And when we have to think about what our lives will be when they grow up and move on?
It’s gut wrenching.
It’s time for introspection we don’t want to face.
Yes, it’s necessary to accept our children are growing, not live in the past.
But it’s also hard and it’s ok to say that.
It is not only ok but it is healthy to honor how we feel in the moment let those emotions roll around and over and through us so we can deal with them in the open and not deep down in the dark caverns of our suppressed sensibilities
Too often we let the opinions of others, those who tell us how we should feel, should act and react, rule us and guide us and drag us through life.
We’re not bad mothers if we cry in the darkness of the night, aching for the younger days. We’re not even bad mothers if we live there for a little while – but only for a little while.
It’s not wrong to weep about the days gone by but if we do it for too long we’ll miss out on the now.
We will miss out on who our children are now and who they are becoming.
There is no rule that says a mom, or a father, can’t say they are dreading their children growing older while also enjoying watching them grow.
The alternative to not seeing them grow up? It’s unthinkable and is a million times worse than watching them go from cuddly toddler to stand offish teen.
But, yes, mama, you are allowed to say “I miss my baby.”
“I miss my little boy.”
“I miss my little girl.”
“This is hard. “
There are a lot of other moms and dads who are right where you are, even if they don’t say it.
They have those hard moments.
You have those hard moments.
But, yes, they, you and I know it is a blessing and a gift to watch them grow, develop, and bloom even as we lament how fast it’s all going.
She’s addicted to the snow. Last year we hardly had any snow and the temperatures were in the 70s and 80s. This year the snow has fallen much more and when my toddler sees it’s on the ground she immediately says “Snow! Snow! Outtide!” and grabs her coat and gloves. I’m not a fan of the cold and snow but I oblige and take her out and stand and shiver while she plays. Luckily she realizes the cold is only fun for so long and we’re able to go inside for “hot toto” which she blows bubbles in and I end up finishing.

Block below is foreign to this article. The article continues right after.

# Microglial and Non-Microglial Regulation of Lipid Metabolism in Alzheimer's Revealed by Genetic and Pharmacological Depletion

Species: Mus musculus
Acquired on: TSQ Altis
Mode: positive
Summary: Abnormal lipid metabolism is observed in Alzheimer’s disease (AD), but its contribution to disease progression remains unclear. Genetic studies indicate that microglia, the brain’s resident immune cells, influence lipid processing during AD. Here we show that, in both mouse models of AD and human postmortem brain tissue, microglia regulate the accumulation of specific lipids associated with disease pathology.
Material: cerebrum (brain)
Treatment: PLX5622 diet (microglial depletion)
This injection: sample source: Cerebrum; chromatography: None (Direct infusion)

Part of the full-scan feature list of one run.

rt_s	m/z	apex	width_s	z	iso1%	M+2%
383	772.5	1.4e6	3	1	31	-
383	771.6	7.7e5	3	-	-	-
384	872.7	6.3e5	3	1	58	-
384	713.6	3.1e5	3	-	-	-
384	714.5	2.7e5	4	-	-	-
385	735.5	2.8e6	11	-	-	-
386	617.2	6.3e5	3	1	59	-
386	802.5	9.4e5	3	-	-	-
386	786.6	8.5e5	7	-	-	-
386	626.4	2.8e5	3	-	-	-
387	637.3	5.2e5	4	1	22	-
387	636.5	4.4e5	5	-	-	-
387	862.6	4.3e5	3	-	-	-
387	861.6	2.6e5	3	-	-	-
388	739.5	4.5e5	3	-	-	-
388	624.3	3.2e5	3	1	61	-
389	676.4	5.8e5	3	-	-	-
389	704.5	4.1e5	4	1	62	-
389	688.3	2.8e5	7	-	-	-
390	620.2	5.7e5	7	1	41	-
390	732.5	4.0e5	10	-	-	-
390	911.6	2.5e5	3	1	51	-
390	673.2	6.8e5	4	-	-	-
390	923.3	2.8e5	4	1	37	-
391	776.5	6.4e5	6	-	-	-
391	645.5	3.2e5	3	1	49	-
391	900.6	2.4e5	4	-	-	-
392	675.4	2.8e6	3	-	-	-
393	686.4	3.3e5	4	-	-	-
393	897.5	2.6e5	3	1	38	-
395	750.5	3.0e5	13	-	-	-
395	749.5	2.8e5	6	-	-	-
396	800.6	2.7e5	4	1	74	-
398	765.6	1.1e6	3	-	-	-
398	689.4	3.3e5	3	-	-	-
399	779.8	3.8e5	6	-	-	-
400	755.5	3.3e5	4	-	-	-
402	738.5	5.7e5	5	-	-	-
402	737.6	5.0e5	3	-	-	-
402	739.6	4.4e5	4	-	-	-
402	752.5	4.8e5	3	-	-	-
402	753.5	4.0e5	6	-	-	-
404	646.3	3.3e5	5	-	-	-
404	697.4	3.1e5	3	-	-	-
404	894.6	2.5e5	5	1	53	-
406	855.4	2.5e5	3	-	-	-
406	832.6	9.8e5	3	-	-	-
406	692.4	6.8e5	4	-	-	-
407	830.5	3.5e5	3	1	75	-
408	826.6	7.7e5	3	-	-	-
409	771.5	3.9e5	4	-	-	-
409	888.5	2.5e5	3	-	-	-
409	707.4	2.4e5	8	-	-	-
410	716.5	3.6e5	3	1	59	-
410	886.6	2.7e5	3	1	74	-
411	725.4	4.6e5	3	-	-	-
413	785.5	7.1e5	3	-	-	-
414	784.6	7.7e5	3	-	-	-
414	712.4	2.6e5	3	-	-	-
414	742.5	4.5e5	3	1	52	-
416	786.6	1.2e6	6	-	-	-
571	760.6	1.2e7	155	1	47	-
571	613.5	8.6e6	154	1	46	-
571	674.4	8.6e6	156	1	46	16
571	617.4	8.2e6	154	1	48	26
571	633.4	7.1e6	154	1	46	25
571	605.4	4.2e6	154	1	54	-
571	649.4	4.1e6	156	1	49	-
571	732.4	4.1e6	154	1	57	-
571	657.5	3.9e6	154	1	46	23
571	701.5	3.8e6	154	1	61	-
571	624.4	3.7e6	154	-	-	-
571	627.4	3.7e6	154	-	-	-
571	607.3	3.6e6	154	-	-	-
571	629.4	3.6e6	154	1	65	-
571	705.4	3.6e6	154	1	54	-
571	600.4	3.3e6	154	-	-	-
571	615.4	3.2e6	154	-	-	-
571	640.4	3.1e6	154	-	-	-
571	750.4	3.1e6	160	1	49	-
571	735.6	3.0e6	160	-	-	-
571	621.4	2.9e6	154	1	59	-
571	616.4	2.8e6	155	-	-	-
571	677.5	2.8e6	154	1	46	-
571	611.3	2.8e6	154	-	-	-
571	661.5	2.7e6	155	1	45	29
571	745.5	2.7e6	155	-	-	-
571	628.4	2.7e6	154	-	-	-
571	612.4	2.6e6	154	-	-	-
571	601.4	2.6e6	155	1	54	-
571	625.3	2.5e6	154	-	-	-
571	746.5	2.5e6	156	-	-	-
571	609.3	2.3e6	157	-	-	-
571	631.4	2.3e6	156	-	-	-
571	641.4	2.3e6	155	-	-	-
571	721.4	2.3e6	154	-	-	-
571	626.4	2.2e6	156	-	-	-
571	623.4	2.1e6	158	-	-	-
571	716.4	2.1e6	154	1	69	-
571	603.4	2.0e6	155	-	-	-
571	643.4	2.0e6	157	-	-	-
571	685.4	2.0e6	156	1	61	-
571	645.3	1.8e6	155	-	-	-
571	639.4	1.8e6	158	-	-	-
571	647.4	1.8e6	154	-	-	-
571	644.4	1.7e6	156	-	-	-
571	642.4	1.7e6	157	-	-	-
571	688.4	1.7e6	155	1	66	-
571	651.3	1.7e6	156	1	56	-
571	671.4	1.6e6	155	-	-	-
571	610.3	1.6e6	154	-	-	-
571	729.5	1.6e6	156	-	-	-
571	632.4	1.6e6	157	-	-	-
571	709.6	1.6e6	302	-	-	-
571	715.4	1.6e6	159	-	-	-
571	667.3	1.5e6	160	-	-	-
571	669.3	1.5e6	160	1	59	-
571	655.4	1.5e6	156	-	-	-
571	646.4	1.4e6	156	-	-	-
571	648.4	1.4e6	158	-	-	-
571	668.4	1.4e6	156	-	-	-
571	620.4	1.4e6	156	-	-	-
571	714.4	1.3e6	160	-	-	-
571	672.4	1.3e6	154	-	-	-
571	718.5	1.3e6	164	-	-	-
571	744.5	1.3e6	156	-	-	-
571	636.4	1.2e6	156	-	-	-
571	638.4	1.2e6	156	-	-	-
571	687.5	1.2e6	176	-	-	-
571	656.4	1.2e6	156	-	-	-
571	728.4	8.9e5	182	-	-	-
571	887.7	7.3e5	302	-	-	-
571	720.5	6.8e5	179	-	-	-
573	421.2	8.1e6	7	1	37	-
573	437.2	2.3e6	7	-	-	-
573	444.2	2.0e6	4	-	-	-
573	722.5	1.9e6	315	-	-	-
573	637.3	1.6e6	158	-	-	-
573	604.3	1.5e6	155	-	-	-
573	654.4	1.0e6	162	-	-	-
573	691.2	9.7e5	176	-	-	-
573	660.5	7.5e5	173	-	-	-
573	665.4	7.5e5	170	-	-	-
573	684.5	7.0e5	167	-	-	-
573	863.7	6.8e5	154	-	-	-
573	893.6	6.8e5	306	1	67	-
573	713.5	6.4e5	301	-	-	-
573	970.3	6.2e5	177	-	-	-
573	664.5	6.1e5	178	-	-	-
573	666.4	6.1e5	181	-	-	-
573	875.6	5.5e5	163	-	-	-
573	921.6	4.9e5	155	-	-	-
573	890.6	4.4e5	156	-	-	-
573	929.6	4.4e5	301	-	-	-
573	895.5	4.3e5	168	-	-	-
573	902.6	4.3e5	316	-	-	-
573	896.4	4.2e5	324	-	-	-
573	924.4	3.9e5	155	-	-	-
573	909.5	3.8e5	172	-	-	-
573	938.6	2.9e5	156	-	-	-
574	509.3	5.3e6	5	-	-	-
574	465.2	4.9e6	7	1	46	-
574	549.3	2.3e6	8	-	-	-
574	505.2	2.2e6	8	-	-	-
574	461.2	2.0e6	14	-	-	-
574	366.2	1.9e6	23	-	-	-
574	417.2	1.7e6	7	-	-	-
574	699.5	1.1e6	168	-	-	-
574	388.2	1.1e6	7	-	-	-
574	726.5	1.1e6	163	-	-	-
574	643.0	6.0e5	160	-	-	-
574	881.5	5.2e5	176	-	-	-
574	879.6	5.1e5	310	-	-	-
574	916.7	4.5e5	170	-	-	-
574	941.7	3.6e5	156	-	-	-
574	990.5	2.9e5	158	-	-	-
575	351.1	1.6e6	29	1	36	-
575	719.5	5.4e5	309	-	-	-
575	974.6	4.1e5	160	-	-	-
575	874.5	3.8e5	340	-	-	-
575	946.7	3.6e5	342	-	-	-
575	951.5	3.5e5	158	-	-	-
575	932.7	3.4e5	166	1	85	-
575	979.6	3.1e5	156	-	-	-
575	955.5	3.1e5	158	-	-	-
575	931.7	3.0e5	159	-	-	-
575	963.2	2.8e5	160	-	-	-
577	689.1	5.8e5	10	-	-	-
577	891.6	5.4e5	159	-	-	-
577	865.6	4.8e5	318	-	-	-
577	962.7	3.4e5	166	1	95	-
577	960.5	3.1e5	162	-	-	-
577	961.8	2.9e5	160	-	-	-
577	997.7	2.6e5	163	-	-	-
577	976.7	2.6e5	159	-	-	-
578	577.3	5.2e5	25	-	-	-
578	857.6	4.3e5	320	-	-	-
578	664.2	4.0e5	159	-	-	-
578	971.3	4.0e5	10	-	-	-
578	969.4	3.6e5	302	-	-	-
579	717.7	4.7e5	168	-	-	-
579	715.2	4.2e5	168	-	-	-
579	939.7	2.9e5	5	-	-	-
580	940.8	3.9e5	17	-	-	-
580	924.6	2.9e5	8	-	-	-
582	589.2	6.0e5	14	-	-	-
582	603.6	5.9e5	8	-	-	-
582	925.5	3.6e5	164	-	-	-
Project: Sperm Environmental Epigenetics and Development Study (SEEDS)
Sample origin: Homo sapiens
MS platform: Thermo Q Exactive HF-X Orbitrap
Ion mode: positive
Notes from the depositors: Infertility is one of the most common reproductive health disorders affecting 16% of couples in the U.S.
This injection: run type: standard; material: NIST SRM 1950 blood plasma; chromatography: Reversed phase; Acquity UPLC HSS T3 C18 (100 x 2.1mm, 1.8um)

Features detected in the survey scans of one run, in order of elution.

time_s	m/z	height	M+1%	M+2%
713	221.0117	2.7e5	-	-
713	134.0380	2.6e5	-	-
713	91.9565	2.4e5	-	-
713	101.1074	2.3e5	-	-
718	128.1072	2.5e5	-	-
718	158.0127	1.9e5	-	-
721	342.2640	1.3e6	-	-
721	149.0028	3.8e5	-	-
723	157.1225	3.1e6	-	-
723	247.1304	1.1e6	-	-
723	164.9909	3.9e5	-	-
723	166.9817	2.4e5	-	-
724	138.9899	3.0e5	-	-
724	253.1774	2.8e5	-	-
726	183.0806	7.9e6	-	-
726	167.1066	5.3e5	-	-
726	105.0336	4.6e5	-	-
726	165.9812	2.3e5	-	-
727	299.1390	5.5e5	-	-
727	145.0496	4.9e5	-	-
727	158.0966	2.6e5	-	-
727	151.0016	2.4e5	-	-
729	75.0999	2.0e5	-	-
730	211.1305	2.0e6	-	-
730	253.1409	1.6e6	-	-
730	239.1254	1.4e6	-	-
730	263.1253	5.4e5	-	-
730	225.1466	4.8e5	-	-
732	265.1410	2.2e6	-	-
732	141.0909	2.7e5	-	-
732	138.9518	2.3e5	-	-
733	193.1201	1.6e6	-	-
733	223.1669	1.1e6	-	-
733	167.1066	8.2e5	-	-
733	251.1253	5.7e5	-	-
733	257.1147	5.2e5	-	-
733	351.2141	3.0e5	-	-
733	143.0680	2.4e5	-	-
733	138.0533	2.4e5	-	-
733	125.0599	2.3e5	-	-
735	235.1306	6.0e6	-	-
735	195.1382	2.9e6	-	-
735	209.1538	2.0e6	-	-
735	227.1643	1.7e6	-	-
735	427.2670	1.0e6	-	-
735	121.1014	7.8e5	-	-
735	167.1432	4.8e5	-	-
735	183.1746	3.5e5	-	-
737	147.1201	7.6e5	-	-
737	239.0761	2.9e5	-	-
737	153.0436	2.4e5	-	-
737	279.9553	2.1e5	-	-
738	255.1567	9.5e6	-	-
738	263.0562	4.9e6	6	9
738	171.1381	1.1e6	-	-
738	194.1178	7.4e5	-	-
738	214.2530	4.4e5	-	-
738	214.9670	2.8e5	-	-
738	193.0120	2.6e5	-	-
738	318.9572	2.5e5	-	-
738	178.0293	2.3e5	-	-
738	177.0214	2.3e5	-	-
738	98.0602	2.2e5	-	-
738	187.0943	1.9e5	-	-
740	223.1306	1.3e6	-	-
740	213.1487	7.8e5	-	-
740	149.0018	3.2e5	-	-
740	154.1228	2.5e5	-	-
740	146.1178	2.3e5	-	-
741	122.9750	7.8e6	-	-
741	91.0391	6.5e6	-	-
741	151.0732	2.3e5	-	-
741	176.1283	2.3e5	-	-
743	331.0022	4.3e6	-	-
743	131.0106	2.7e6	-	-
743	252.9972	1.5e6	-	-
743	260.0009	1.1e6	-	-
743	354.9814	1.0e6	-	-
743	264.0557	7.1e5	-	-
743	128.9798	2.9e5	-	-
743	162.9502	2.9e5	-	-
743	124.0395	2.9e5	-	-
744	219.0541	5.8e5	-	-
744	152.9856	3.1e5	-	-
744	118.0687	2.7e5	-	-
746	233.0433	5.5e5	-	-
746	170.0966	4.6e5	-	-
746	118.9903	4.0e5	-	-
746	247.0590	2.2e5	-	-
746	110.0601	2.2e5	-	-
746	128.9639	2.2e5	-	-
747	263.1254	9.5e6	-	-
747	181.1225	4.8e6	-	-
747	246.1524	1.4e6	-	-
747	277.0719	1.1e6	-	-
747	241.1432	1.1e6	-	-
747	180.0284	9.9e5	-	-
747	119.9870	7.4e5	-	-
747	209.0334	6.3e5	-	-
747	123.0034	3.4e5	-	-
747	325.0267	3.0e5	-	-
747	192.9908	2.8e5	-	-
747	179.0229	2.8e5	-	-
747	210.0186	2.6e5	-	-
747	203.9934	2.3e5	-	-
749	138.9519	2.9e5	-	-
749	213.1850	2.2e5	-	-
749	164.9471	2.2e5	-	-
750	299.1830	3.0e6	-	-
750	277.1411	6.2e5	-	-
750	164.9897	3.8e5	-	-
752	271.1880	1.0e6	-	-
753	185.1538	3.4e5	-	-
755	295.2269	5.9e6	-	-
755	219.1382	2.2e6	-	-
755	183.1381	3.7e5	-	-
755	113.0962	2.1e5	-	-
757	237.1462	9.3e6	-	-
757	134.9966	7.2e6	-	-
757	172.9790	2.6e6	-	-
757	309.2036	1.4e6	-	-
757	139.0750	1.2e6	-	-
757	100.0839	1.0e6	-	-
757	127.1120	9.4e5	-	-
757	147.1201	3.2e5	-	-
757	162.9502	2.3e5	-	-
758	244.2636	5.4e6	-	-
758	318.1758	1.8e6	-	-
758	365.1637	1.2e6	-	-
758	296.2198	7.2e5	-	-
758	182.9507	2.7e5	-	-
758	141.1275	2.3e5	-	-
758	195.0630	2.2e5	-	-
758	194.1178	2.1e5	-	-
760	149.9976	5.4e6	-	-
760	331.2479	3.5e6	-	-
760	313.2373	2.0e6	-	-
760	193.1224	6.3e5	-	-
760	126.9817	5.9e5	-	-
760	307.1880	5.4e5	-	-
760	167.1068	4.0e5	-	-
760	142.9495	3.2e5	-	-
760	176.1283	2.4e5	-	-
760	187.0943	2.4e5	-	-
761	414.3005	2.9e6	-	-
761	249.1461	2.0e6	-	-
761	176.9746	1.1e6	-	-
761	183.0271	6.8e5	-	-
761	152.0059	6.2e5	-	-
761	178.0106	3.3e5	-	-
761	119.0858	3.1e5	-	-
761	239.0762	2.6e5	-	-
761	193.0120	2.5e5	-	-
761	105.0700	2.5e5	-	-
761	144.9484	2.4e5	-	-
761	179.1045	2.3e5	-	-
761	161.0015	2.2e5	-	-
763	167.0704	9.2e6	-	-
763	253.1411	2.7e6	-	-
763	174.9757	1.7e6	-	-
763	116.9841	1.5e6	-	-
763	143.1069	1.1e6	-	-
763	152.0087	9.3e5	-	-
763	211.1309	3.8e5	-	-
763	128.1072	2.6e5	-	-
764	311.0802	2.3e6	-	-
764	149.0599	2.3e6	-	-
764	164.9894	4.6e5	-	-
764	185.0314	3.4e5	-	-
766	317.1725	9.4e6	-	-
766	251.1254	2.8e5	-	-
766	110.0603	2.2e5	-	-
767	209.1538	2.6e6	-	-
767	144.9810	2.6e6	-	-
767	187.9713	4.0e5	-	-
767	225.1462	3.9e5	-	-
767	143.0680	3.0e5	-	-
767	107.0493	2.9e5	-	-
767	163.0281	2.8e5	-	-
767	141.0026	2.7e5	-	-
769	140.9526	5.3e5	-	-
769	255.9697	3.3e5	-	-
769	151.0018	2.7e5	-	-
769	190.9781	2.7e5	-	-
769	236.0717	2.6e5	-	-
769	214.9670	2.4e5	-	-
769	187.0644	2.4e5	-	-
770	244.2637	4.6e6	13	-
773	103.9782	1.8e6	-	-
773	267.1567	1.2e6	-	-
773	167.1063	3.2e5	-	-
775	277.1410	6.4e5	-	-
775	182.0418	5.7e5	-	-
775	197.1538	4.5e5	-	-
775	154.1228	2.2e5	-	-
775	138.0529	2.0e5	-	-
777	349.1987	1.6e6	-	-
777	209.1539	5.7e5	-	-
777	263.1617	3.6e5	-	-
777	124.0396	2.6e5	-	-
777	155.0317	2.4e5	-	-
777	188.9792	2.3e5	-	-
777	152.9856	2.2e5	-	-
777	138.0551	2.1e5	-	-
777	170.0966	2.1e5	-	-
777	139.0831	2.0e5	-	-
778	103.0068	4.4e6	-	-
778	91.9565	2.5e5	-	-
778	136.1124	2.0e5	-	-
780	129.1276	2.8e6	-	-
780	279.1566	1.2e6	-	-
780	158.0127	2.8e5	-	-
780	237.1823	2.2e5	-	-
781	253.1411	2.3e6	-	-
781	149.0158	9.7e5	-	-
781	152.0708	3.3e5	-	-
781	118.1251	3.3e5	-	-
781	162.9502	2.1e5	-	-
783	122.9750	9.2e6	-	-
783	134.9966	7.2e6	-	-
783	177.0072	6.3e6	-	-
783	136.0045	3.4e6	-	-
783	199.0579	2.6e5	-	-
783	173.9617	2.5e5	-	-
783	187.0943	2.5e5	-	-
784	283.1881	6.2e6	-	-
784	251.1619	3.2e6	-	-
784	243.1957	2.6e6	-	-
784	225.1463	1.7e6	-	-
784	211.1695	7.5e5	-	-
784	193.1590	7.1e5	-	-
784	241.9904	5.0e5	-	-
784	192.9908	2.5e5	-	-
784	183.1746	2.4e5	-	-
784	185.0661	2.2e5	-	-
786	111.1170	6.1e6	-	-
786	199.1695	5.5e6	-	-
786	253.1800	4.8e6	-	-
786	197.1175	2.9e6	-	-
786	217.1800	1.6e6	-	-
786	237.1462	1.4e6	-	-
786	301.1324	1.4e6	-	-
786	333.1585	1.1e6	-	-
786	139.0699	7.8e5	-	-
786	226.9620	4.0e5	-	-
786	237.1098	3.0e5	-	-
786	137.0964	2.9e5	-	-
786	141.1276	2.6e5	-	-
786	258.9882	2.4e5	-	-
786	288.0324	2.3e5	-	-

I just couldn’t believe the sight of that tiny toddler body laying flat on her face at the end of the checkout line in silent protest of her unwillingness to move where her mother wanted her to go. Wow. What drama. Whose child was this? That mother must be so embarrassed.
That was my child laying motionless and whimpering on the floor at Walmart and I wasn’t embarrassed. In fact I laughed when I peeled her off the floor and gently placed her against my shoulder, only to have her squirm away and back to the floor so she could push the cart by herself, sqwakingin protest if her brother and I tried to help.
I don’t laugh every time Little Miss shows her sassy, temperamental side, which is more and more these days, but I’ve been starting to accept that this is the new normal for a bit as we careen toward birthday number two. The acceptance is coming only through a lot of prayers, many uttered through gritted teeth and beginning with my mom’s favorite phrase “Lord, give me strength.” So far I’ve been able to mostly avoid dragging my hand across my forehead or through my hair like Mom does when she says those words but if you see me one day and my hair in the front is frizzed and sticking up you’ll know it was one of those days I lost sight of some of my resolve and God-given peace. .
The Boy still has a day and a half of school, but it already feels like summer has arrived. We pulled out the sprinkler and then he became fascinated with the mud it left in our front yard and decided he should paint himself with it. I don’t remember him playing in mud like that before so this was a new one.